I’m officially a college graduate!
(pc: Raymond Tay)
In the past three years, I’ve moved away from home, grown tremendously at a home church and found a new one along the way, built and lost friendships and relationships, met great brothers and sisters who’ve impacted me more than they’ll ever know, lived with roommates who I can’t imagine life without (holla, 1128!), learned a lot less about business economics than I would have expected, gone through probably 50 pounds of butter and hiked up the electricity bill, gotten a job which I’ll probably stay at for the next few years at least, joined an on-campus fellowship which I am very thankful for, had a strong support system back at home (and gained a future brother-in-law too!), hermit-ed and broken out of my shell (though it’s still a work in progress), started a food blog, and so many more things that I would like to say but shouldn’t list out here.
But if there’s one giant theme for my time in college, it is that God is faithful. He was faithful in bringing me to UCI, faithful in constructing every single second of my life, faithful in bringing me to where I am today. I am here today by the gospel, and it is by grace that I have been saved (Ephesians 2:8). Life is tough, but there is joy and comfort in the gospel. And at the end of the day, I have my salvation; God was, is, and will forever be sovereign over all things…and that is something to be thankful for.
(pc: Samantha Ho)
This post is a special one–it’s the first collaboration project I’ve ever done with someone. And guess when I actually made these goodies…February. Yep, half a year ago. Laggy to the max, sorry! But Ryan Kim is one of the most down to earth people I’ve ever met. He’s incredibly talented, and that’s perfectly clear if you look through his portfolio. He took photos of the entire process step-by-step, from beating the egg whites, to piping the shells, to filling the macarons with lemon curd icing. He was patient even as I asked questions about all his camera equipment and life, I guess, and even when I spilled powdered sugar all over my kitchen. He definitely knows his stuff, and it was fun getting to know him with this project.
Anyways, Ryan, if you ever read this, it was a joy collaborating with you on this one! Thanks for all the photos and for making my food look better!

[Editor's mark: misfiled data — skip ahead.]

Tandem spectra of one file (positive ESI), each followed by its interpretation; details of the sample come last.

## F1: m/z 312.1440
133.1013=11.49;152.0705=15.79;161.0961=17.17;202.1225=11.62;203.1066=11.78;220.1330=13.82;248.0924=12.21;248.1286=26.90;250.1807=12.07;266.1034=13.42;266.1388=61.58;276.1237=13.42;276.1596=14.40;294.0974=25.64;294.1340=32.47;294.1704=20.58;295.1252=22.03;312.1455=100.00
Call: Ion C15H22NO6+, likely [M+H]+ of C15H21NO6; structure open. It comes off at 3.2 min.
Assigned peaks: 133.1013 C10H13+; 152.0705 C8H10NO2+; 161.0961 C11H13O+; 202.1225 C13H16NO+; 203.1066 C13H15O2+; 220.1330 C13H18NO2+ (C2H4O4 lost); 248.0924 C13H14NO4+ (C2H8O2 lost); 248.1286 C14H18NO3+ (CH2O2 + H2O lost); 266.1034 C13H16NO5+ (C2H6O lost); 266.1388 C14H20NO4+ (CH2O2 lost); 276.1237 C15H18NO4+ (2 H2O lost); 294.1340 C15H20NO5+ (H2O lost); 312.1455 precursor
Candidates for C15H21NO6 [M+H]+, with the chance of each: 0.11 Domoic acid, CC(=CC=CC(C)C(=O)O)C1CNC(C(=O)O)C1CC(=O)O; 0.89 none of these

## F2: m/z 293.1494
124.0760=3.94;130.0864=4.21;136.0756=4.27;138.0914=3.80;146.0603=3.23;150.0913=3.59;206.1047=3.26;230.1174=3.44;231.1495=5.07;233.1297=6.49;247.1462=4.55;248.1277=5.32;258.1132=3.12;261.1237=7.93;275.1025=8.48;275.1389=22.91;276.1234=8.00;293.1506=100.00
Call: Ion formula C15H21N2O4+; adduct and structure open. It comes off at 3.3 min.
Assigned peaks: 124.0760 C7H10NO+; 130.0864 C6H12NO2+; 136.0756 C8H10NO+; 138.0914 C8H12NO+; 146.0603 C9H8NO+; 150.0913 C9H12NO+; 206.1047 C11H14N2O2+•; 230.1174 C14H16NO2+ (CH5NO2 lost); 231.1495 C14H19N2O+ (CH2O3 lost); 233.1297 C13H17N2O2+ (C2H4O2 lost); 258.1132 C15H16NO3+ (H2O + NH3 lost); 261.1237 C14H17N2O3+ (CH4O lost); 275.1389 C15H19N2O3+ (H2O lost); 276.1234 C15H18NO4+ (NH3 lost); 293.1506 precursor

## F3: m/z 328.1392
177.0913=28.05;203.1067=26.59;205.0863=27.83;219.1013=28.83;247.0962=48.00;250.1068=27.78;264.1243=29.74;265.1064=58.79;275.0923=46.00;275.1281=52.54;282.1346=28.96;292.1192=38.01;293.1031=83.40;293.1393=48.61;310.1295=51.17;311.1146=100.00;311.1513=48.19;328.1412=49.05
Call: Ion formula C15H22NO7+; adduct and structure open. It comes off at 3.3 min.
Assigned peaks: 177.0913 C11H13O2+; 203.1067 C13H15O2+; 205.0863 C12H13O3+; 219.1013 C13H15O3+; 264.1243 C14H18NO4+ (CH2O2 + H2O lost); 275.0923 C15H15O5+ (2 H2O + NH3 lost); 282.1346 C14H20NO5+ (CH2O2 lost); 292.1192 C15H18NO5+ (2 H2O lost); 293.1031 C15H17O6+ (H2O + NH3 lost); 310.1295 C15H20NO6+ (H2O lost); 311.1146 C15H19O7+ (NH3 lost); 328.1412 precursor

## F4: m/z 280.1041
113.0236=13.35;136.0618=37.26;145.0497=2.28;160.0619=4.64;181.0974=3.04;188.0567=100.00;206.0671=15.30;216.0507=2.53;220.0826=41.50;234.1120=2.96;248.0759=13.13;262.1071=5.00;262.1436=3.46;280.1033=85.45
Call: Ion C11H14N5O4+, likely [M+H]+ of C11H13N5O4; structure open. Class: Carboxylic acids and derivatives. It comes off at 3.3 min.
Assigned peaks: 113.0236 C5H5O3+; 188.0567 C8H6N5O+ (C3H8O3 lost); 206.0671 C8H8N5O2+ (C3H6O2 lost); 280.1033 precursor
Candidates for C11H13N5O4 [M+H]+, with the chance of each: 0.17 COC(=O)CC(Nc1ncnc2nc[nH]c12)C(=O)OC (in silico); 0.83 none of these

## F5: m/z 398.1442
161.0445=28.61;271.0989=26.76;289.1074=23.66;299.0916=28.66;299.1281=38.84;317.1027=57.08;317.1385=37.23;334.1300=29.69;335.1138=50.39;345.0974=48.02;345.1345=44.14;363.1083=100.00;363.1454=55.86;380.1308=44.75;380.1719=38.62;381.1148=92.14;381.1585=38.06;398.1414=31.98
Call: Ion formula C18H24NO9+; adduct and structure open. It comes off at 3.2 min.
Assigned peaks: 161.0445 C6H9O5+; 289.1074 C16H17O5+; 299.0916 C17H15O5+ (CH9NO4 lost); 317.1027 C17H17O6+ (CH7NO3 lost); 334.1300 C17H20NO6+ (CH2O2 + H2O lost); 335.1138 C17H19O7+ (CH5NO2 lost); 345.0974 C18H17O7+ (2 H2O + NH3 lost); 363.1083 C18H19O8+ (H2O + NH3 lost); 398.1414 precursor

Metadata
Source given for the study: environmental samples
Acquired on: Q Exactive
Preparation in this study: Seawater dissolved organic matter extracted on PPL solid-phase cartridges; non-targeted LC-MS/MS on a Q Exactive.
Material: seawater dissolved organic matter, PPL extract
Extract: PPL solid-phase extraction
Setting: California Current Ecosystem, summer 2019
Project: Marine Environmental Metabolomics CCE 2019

Like I mentioned in my last macaron post, these things can be a little tricky, but there’s nothing to be scared about. I wrote my own tips on the other post, so I won’t be typing them again here. But you can definitely check it out here if you’re curious!
Lemon French Macarons
(Photo Credit: Ryan Kim)
Makes about 70-1.5 inch shells (35 sandwiches)
Macaron recipe from Not So Humble Pie, Lemon Curd from A Baked Creation
For the macarons:
120g almond meal
200g powdered sugar
100g egg whites, at room temperature
1/4 teaspoon cream of tartar
30-35g granulated sugar
4-6 drops yellow gel food coloring
For the filling (needs to be made ahead of time):
3 egg yolks
1/2 cup sugar
Fresh lemon juice from 1/2 large lemon (about 2-3 tbsp)
zest from 1/2 large lemon
1/2 stick cold unsalted butter, sliced
Note: For almond meal, you can grind up your old almonds, or you can buy the almond flour/meal itself. I usually buy slivered almonds in bulk at Winco and grind them myself, but sometimes I use the almond meal from Trader Joes–$4.99/lb bag.
1. For the macarons: Line 2-3 baking sheets with parchment paper or silicone liners. Prep a piping bag with a round tip. Place the bag into a tall drinking glass and cuff the bags opening over the top (this makes it easier to fill the bag).
2. In a large bowl, sift the almond meal to remove any clumps, then weigh out 120g. Some people like to weigh then sift, but I always end up with so many extra lumps/chunky nuts that won’t go through the sieve that I don’t want to be inaccurate in my weights. Sift then weigh.